Child labor is highly prized by carpet makers because their tiny fingers make small, tight knots, producing carpets of fine quality. While a good carpet can be sold for $4,000 abroad, it is equal to ten year’s salary of a child working for 12 hours every day without a break. Extreme inhuman conditions in carpet factories and malnourishment leave devastating effects on these children’s health, who otherwise, should have been studying in schools.

In the carpet industry children are practically bought from parents for as low as $12 roughly equal to 1,000 in local currency. After deducting costs of food and lodging, the loan keeps growing and the parents get very little in exchange of their children’s hard work and deteriorating health.

As Pakistani carpets have become valuable all over the world, exploitation of children continues despite government laws against it. Labor laws were passed in 1989 banning child labor in Pakistan which improved the conditions to some extent but child slavery still continues with all of its exploitations.

Carpet weaving, however, is not the only industry that employs child labor on negligible wages or as bonded labor in Pakistan. Kiln brick factories, tanneries, sports equipment industries, steel mills, stone cursing plant sand farming businesses also hire a large number of children as bonded slave or cheap labor.

Anti-Slavery International, a British-based group that campaigns against forced labor, estimates that carpet makers employ about 500,000 children under 14 years old in Pakistan, 300,000 in India and 110,000 in Nepal. According to an estimate some 11 million children are working as child labor to support their families all over the world.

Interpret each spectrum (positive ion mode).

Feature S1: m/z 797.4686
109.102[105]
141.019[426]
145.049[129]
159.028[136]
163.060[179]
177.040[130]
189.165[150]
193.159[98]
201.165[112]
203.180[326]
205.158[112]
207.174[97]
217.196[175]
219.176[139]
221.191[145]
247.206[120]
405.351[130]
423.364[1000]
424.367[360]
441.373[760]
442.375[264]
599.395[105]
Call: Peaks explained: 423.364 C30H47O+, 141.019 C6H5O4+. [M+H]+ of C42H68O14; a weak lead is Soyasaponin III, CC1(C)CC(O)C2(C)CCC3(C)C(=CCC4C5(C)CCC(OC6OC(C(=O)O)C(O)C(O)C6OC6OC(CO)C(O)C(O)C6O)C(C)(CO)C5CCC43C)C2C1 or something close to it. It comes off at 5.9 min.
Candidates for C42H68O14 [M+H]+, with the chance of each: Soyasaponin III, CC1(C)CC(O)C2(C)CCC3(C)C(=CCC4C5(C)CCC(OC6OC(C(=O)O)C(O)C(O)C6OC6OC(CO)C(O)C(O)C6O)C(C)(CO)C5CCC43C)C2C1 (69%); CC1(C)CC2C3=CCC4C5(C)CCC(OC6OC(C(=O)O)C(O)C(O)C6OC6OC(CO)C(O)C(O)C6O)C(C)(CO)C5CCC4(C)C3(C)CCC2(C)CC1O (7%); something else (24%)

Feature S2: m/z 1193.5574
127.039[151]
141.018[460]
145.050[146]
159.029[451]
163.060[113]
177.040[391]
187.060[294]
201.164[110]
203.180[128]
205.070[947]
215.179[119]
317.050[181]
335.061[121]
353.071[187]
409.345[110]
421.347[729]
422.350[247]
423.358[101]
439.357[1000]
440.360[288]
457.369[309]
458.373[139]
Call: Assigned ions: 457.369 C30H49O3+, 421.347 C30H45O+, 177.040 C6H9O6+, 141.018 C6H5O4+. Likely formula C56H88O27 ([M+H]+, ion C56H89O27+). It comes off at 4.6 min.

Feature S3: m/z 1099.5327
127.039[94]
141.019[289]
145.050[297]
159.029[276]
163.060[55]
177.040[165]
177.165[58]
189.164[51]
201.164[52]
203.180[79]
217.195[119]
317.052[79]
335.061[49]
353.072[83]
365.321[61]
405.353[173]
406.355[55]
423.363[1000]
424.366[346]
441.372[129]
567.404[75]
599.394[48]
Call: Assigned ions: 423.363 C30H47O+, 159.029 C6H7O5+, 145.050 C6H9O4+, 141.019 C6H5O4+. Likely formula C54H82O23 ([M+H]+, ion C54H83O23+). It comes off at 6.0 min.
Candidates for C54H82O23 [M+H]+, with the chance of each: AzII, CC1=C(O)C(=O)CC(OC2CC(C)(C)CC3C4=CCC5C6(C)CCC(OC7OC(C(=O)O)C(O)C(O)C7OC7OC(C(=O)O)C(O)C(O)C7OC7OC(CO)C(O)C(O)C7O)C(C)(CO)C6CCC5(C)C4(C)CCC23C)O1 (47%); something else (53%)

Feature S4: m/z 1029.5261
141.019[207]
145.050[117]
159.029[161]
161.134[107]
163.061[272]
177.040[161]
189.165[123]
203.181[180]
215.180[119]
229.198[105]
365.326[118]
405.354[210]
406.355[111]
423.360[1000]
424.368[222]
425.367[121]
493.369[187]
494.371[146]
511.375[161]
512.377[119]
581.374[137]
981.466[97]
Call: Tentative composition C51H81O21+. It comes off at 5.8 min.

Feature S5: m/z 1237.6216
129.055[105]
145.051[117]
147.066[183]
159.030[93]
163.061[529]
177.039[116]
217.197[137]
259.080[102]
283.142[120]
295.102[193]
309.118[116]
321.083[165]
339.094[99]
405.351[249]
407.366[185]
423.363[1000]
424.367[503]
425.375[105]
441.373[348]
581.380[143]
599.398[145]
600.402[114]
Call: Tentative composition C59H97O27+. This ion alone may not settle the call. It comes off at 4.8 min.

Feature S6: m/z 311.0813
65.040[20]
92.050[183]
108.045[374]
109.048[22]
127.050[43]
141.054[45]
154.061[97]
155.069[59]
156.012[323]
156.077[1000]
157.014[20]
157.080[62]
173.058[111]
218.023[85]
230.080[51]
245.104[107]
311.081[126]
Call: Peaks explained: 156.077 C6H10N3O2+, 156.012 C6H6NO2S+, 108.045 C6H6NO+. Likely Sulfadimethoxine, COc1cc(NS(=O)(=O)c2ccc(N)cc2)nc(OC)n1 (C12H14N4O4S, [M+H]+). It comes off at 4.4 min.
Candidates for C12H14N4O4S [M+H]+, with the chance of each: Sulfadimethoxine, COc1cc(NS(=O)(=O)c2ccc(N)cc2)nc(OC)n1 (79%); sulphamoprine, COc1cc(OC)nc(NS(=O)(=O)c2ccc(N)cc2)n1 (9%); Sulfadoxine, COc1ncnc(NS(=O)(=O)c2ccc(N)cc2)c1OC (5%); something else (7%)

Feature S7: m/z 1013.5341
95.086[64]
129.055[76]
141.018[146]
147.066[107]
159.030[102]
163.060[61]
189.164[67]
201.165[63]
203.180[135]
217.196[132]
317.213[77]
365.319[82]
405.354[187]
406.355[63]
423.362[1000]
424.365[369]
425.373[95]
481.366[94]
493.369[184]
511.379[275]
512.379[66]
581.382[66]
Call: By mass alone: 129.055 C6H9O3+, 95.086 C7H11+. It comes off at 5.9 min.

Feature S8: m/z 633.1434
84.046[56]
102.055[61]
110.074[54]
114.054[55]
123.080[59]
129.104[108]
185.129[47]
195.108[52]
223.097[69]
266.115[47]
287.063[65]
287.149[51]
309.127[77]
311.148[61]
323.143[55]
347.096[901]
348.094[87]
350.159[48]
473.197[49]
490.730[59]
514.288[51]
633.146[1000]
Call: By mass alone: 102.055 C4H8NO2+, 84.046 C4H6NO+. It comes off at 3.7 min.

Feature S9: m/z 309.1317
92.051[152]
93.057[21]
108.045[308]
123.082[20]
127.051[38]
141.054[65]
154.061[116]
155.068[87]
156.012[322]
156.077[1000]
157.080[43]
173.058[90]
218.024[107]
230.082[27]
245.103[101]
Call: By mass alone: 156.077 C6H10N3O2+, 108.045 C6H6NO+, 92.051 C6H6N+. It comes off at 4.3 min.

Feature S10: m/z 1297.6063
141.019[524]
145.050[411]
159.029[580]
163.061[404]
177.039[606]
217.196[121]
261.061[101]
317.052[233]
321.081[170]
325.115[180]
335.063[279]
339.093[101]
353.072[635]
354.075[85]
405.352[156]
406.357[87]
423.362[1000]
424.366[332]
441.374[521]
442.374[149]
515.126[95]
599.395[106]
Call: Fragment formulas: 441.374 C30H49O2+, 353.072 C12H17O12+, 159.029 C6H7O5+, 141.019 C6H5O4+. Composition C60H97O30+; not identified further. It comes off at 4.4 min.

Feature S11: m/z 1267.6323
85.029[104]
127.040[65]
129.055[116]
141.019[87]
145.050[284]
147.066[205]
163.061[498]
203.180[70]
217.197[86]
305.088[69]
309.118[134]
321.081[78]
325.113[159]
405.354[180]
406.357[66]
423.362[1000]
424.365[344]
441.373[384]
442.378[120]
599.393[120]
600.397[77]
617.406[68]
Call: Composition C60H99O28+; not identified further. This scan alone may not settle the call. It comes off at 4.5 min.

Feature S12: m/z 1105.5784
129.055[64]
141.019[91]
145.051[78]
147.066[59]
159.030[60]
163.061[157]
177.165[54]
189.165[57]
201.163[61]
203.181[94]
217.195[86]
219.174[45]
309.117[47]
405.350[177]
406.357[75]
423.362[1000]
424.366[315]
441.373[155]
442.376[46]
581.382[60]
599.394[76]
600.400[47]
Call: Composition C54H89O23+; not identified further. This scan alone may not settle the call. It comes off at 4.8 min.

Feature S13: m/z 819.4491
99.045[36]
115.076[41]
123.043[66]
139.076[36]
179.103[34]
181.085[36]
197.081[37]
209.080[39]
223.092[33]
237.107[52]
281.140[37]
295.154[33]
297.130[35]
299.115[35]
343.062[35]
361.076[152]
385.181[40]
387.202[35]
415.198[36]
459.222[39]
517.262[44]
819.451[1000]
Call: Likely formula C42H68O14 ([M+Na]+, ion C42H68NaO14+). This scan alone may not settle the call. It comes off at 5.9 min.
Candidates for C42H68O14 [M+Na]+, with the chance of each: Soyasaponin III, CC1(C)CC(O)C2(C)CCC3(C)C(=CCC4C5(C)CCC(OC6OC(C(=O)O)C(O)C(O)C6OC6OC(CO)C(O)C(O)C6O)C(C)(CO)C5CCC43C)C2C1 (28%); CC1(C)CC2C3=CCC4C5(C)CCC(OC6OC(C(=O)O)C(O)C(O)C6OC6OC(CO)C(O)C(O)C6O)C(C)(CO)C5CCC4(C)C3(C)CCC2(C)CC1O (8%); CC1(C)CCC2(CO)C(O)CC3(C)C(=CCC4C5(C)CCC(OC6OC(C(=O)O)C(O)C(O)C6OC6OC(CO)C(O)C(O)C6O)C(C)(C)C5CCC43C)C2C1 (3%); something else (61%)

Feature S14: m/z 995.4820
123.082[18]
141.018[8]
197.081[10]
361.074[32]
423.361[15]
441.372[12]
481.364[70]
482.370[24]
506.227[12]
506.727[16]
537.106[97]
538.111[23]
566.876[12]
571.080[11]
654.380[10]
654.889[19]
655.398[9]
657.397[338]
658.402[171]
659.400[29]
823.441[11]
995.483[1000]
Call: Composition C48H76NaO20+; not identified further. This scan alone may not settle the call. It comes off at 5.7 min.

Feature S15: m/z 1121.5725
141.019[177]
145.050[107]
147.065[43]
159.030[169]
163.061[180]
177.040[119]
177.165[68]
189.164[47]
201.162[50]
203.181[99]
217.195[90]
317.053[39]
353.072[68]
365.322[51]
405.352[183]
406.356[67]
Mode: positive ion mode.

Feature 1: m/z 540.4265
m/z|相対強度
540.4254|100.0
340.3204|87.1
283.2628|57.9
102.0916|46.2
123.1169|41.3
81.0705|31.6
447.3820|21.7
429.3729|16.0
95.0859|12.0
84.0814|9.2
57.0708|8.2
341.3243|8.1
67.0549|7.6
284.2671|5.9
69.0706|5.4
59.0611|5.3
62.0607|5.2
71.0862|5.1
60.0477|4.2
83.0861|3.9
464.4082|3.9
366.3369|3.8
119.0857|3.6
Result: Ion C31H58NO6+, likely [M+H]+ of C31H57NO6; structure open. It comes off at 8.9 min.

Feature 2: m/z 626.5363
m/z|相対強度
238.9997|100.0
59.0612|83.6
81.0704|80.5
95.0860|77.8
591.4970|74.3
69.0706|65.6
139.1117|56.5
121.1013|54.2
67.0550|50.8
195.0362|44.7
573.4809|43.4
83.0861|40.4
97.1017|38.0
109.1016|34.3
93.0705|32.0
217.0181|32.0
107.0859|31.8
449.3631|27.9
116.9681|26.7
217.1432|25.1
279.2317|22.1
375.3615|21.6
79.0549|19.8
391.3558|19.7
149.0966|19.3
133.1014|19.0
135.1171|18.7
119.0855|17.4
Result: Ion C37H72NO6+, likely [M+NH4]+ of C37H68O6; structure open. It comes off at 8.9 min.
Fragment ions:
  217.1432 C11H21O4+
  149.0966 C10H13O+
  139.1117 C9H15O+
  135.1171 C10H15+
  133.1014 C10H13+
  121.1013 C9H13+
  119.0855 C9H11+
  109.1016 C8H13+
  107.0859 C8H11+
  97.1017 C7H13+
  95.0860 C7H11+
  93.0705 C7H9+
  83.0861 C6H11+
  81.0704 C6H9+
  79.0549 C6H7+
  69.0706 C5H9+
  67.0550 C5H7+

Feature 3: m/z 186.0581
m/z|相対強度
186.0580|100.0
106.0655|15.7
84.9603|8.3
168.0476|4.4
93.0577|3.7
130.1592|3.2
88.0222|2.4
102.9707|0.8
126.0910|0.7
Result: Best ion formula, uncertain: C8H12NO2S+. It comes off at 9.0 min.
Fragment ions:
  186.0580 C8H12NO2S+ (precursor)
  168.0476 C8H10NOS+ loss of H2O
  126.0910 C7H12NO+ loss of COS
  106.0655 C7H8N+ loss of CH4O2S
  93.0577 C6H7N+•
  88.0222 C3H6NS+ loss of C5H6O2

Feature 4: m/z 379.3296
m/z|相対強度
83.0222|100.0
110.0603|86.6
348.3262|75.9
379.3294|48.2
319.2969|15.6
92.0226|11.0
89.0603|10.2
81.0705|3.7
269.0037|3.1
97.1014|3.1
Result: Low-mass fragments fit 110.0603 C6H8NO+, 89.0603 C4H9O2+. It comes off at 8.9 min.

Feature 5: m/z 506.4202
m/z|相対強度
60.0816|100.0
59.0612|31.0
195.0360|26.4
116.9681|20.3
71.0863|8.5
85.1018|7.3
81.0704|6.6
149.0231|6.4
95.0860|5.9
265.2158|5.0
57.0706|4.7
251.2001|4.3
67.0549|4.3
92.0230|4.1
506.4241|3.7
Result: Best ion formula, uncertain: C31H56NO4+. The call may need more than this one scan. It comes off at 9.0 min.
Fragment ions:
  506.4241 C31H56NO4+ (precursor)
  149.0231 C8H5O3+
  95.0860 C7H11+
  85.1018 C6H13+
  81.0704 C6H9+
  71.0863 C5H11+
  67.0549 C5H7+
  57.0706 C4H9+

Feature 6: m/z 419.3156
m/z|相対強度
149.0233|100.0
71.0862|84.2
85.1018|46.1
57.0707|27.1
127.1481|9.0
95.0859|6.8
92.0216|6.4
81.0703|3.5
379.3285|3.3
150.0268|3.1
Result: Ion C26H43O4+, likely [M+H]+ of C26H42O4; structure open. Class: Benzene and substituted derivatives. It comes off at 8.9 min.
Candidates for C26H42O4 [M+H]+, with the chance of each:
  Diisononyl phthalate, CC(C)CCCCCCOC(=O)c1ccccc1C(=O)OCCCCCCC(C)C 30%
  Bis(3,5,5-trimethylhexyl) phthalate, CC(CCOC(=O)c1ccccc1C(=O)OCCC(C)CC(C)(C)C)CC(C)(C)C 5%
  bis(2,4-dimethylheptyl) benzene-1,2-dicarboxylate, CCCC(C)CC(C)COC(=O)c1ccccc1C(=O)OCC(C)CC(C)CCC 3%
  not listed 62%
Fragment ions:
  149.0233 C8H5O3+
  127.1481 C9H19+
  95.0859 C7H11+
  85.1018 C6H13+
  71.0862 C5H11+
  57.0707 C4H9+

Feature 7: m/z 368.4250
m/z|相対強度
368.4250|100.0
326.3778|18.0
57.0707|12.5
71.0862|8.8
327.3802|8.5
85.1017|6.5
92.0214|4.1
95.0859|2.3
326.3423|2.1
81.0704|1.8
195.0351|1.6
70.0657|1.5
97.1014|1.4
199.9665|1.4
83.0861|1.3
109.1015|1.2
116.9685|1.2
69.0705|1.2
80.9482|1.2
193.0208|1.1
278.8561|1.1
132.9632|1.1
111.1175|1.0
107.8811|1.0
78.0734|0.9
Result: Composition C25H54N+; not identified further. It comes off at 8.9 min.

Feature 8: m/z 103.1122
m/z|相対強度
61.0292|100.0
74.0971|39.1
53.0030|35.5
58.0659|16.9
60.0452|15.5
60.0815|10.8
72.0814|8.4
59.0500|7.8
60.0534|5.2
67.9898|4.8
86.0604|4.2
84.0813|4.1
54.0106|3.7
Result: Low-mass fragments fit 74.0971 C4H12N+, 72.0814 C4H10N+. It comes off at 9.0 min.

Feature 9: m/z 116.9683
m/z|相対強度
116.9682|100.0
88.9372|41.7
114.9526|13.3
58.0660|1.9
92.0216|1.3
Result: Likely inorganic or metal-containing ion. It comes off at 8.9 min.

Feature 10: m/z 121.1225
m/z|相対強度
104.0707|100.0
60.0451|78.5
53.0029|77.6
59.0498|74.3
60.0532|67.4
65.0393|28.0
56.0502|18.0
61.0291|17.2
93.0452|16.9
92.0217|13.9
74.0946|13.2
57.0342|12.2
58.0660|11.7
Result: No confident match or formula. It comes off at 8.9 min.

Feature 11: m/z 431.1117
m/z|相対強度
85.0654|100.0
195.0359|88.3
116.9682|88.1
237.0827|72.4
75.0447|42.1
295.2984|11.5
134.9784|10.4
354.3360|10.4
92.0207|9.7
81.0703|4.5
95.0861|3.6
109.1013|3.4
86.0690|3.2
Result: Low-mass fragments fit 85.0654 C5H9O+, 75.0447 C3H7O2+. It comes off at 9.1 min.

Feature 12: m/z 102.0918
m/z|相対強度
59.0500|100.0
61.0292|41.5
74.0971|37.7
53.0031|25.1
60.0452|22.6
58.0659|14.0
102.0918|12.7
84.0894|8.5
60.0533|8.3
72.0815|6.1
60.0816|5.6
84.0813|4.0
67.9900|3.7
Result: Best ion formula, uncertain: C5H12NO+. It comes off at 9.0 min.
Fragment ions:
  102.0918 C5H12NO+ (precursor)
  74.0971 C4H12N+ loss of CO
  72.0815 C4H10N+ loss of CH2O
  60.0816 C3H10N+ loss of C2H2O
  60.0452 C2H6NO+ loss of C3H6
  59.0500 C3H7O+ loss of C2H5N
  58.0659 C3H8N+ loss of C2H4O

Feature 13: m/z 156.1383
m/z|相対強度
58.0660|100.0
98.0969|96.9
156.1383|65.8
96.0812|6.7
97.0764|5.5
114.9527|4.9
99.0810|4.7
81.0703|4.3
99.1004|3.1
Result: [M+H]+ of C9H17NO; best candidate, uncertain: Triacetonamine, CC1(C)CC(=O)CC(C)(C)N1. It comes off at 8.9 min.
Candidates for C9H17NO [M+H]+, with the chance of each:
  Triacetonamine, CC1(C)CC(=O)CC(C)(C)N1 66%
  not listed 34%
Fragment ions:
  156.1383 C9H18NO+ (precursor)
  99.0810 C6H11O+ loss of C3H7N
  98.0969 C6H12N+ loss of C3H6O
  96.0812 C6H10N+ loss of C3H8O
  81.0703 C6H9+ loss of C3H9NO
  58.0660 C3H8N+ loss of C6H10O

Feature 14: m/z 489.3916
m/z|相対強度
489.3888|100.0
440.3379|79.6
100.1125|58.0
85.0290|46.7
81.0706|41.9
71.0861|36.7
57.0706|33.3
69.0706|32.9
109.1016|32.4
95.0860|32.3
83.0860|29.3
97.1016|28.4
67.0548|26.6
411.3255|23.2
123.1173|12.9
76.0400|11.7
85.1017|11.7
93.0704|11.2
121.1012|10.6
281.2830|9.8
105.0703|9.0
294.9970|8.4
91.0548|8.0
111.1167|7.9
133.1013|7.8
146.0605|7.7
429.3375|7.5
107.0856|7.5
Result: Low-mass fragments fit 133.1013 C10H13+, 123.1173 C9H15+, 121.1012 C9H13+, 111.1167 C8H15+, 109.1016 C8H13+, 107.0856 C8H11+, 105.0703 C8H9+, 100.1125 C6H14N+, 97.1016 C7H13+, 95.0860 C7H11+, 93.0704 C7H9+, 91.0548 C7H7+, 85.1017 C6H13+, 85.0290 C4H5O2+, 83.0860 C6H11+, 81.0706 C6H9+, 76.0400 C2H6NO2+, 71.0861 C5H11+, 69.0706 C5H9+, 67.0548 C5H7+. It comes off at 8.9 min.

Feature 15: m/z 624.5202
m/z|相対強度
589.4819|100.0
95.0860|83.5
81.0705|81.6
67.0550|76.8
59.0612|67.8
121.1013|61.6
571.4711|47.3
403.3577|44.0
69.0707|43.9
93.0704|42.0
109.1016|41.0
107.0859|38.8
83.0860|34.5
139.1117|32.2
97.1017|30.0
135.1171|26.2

Hand-knotted carpets made in Iran, China, Afghanistan, Morocco, Turkey, Peru and some former Soviet states are also popular in the west. Cheap labor cost provides an advantage for the carpet industry who can offer products on a competitive price in the world market.

Exploitation of children, however, as a cheap labor working in inhuman conditions is a worldwide phenomenon not limited to developing countries and South Asia. According to the official data of the U.S. Government, over 14 to 15 thousand workers are illegally trafficked in the United States from other countries and half of them are children who are employed as cheap labor in farming, manufacturing, domestic work, and sex industry.

Worldwide, some 1.2 million children are trafficked every year for forced labor and sexual exploitation. According to UNICEF, while child labor is a global problem, children in the Global South are most vulnerable. Surprisingly, most of these children are from Asian countries.

I understand why other countries have recognized Iqbal Masih for his unmatched devotion to eradicate child labor. But I don’t know why the Pakistani government has terribly failed to recognize this young citizen who sacrificed his life for an extraordinary mission and saved thousands of children like him from slavery and ruthless working conditions.

No wonder why Iqbal Masih became an international hero during his short life of 13 years, but very few people know about him and his achievements in his own homeland!

There are thousands of little angels surviving in hell like conditions in Pakistan, working day and night at the mercy of greedy profiteers.

(From Viewpoint Online)